Ifriqiya: the Art and Architecture of Tunisia - workshop
A group of faculty members and graduate students from Columbia University's Department of Art History & Archaeology and GSAPP embarked on a fascinating journey to Tunisia, where they participated in the "Ifriqiya: the Art and Architecture of Tunisia" seminar.
The seminar, organized by Columbia Global Centers | Tunis in partnership with Columbia's Department of Art History & Archaeology, aimed to uncover the captivating art and architecture of Tunisia through a unique lens - by visiting various museums, monuments, and sites across the country.
Over the course of ten days, the scholars immersed themselves in the cultural and historical landmarks that Tunisia had to offer. They kicked off their journey in the ancient city of Carthage, a UNESCO World Heritage Site that once served as a pivotal center of trade and commerce in the Mediterranean. Here, the group delved into the city's past and explored its influence on Tunisian art and architecture.
Next on the itinerary was Sousse, another UNESCO World Heritage Site that boasted a plethora of notable monuments, including the Great Mosque of Sousse and the Ribat of Sousse. The group had the chance to learn about the town's rich cultural and historical heritage, as well as the history of Islam in Tunisia.
The scholars then ventured to el Jem. El Jem is a small town located in central Tunisia, approximately 120 kilometers southeast of Tunis. It is famous for its incredibly well-preserved Roman amphitheater, which is considered to be one of the best examples of Roman architecture in North Africa. Built in the 3rd century AD, the amphitheater in el Jem could hold up to 30,000 spectators and was used for gladiatorial contests and other public spectacles. Today, it is a popular tourist attraction and a UNESCO World Heritage Site. In addition to the amphitheater, el Jem has several other notable landmarks, including the Museum of El Jem, which showcases a collection of Roman mosaics, sculptures, and other artifacts from the ancient city of Thysdrus (modern-day el Jem).
The group continued their journey to Mahdia, a coastal town that was once a major center of trade and commerce in the Mediterranean, as well as the capital of the Fatimid Empire. Here, they explored the Mahdia Museum which showcases a collection of artifacts and exhibits that highlight the town's past. The museum features Roman and Byzantine pottery, Islamic ceramics, and other artifacts from various periods in Mahdia's history.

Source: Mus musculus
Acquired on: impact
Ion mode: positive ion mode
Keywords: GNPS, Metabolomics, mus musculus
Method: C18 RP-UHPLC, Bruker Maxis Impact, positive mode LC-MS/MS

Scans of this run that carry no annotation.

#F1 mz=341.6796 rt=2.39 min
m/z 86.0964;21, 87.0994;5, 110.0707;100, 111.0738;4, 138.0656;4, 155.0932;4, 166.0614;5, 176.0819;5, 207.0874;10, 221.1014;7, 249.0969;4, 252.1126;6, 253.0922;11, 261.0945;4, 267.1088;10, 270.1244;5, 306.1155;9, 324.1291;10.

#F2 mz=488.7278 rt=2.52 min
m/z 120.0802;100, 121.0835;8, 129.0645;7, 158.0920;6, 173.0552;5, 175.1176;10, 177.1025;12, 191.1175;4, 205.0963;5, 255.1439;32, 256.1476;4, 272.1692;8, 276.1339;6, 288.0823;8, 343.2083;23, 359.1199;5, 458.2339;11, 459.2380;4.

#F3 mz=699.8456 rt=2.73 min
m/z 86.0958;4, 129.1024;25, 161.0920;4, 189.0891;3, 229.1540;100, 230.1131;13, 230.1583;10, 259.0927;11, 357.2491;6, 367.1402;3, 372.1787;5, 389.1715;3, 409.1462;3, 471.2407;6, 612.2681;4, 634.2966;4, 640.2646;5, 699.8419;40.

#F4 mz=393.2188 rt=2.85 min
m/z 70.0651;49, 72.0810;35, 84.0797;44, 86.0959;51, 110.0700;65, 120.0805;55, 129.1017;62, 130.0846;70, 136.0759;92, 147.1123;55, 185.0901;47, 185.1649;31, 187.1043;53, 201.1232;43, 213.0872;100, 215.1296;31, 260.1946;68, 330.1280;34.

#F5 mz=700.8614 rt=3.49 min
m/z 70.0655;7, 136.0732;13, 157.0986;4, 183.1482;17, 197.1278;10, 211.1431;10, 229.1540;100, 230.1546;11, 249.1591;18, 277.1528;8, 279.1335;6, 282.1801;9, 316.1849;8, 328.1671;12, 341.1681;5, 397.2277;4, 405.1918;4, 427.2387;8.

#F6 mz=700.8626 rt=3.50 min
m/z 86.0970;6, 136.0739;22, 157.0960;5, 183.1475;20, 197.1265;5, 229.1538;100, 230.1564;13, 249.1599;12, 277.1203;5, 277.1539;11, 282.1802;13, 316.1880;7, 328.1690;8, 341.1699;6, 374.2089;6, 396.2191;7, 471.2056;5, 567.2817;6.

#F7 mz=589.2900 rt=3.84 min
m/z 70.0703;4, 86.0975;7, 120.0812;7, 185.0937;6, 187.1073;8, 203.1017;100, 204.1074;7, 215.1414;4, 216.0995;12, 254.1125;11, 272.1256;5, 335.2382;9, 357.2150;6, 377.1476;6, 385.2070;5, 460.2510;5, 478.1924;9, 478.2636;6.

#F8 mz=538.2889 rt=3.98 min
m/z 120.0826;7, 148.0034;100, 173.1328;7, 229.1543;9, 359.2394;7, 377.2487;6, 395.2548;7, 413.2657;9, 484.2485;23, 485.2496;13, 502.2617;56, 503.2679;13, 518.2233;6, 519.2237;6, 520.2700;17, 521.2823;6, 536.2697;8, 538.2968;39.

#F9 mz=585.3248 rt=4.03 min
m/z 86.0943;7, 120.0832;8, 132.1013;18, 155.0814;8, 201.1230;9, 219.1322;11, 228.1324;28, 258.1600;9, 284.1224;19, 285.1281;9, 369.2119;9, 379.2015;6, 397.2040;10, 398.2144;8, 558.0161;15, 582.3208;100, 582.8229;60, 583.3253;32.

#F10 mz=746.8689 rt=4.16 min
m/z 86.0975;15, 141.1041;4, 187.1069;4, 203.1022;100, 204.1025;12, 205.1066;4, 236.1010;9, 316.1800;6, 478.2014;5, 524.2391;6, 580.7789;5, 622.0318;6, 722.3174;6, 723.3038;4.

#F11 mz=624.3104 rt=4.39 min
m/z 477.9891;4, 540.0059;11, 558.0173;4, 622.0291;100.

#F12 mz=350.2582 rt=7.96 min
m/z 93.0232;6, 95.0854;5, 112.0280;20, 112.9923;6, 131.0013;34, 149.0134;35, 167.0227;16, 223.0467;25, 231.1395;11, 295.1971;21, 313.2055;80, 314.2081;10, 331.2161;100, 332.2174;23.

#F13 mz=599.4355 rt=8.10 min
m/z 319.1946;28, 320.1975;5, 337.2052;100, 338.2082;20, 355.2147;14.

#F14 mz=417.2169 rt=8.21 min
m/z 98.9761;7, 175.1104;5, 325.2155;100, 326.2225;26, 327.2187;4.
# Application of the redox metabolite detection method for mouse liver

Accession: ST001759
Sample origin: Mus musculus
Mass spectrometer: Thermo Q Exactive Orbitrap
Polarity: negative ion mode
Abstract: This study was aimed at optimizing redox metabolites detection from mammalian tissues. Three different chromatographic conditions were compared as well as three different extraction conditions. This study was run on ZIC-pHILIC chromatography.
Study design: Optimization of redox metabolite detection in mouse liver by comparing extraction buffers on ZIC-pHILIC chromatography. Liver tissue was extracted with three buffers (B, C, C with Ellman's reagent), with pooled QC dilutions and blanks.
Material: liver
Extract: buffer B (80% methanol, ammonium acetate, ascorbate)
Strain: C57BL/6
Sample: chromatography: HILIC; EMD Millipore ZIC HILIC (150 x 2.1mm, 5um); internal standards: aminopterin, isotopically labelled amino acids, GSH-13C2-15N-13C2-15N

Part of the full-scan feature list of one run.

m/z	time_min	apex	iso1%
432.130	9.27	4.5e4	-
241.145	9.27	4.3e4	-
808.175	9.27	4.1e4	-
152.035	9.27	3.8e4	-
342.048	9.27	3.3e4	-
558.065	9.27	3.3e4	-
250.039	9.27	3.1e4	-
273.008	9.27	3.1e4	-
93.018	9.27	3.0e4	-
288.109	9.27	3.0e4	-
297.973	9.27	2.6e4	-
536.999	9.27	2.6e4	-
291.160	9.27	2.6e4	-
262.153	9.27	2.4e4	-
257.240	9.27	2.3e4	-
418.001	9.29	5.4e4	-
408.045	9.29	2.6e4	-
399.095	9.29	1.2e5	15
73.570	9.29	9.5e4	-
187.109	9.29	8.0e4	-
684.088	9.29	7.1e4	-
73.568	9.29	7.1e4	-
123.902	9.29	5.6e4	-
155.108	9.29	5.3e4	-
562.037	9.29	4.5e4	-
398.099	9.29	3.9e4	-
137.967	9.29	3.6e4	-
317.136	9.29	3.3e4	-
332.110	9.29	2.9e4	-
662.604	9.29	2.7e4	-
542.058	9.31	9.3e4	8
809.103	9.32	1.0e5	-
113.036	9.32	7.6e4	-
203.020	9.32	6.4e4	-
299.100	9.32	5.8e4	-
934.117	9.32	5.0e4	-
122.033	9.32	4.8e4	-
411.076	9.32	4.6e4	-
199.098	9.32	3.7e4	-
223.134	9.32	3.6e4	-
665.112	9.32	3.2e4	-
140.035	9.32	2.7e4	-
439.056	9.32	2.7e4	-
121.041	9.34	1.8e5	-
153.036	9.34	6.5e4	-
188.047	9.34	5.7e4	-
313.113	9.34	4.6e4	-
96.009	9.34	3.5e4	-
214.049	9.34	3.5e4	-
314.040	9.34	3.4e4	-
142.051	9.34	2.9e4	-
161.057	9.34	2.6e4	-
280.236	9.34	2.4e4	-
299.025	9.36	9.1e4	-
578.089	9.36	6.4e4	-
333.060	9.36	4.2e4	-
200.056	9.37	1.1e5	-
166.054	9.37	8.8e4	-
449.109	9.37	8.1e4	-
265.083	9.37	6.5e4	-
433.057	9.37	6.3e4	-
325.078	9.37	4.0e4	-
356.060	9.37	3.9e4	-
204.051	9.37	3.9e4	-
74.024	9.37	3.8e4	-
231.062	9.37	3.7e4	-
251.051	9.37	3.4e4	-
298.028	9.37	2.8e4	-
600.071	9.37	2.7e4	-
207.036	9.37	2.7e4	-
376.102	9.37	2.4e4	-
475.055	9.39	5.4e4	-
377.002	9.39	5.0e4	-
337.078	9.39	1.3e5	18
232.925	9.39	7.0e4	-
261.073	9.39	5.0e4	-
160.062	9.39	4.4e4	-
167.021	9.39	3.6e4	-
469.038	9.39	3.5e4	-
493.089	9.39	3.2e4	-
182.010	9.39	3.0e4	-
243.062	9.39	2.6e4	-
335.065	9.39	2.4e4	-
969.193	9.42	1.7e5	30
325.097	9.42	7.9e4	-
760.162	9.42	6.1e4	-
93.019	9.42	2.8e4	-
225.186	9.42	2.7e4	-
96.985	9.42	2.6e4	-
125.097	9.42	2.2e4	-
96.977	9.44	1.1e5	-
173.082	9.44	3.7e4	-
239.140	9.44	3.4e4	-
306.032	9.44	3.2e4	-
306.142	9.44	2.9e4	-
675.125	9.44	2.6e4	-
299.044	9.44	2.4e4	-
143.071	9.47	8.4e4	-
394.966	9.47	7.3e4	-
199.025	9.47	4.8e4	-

Monastir was another coastal town that the group had the chance to explore. One of the most notable landmarks in Monastir is the Ribat of Monastir, a fortified Islamic monastery that dates back to the 8th century AD. The Ribat was originally built to defend against attacks from foreign invaders, but today it is a popular tourist attraction and offers visitors a chance to see traditional Islamic architecture and design. Another popular landmark in Monastir is the Museum of Islamic Art, which showcases a collection of Islamic artifacts and exhibits from across Tunisia and the Islamic world. The museum is housed in a traditional Islamic-style building and features a beautiful courtyard with fountains and mosaics.
Last but not least, the group visited Kairouan, It is considered to be the fourth holiest city in Islam, after Mecca, Medina, and Jerusalem, and is known for its rich history, stunning architecture, and important cultural landmarks. One of the most notable landmarks in Kairouan is the Great Mosque of Kairouan, which was built in the 7th century AD and is one of the most important Islamic sites in North Africa. The mosque features a stunning courtyard, a beautiful minaret, and intricate details and mosaics throughout the building.
Overall, this journey through Tunisia allowed the scholars to gain a deeper understanding of the country's rich cultural and historical heritage, and how it has influenced art and architecture across the centuries.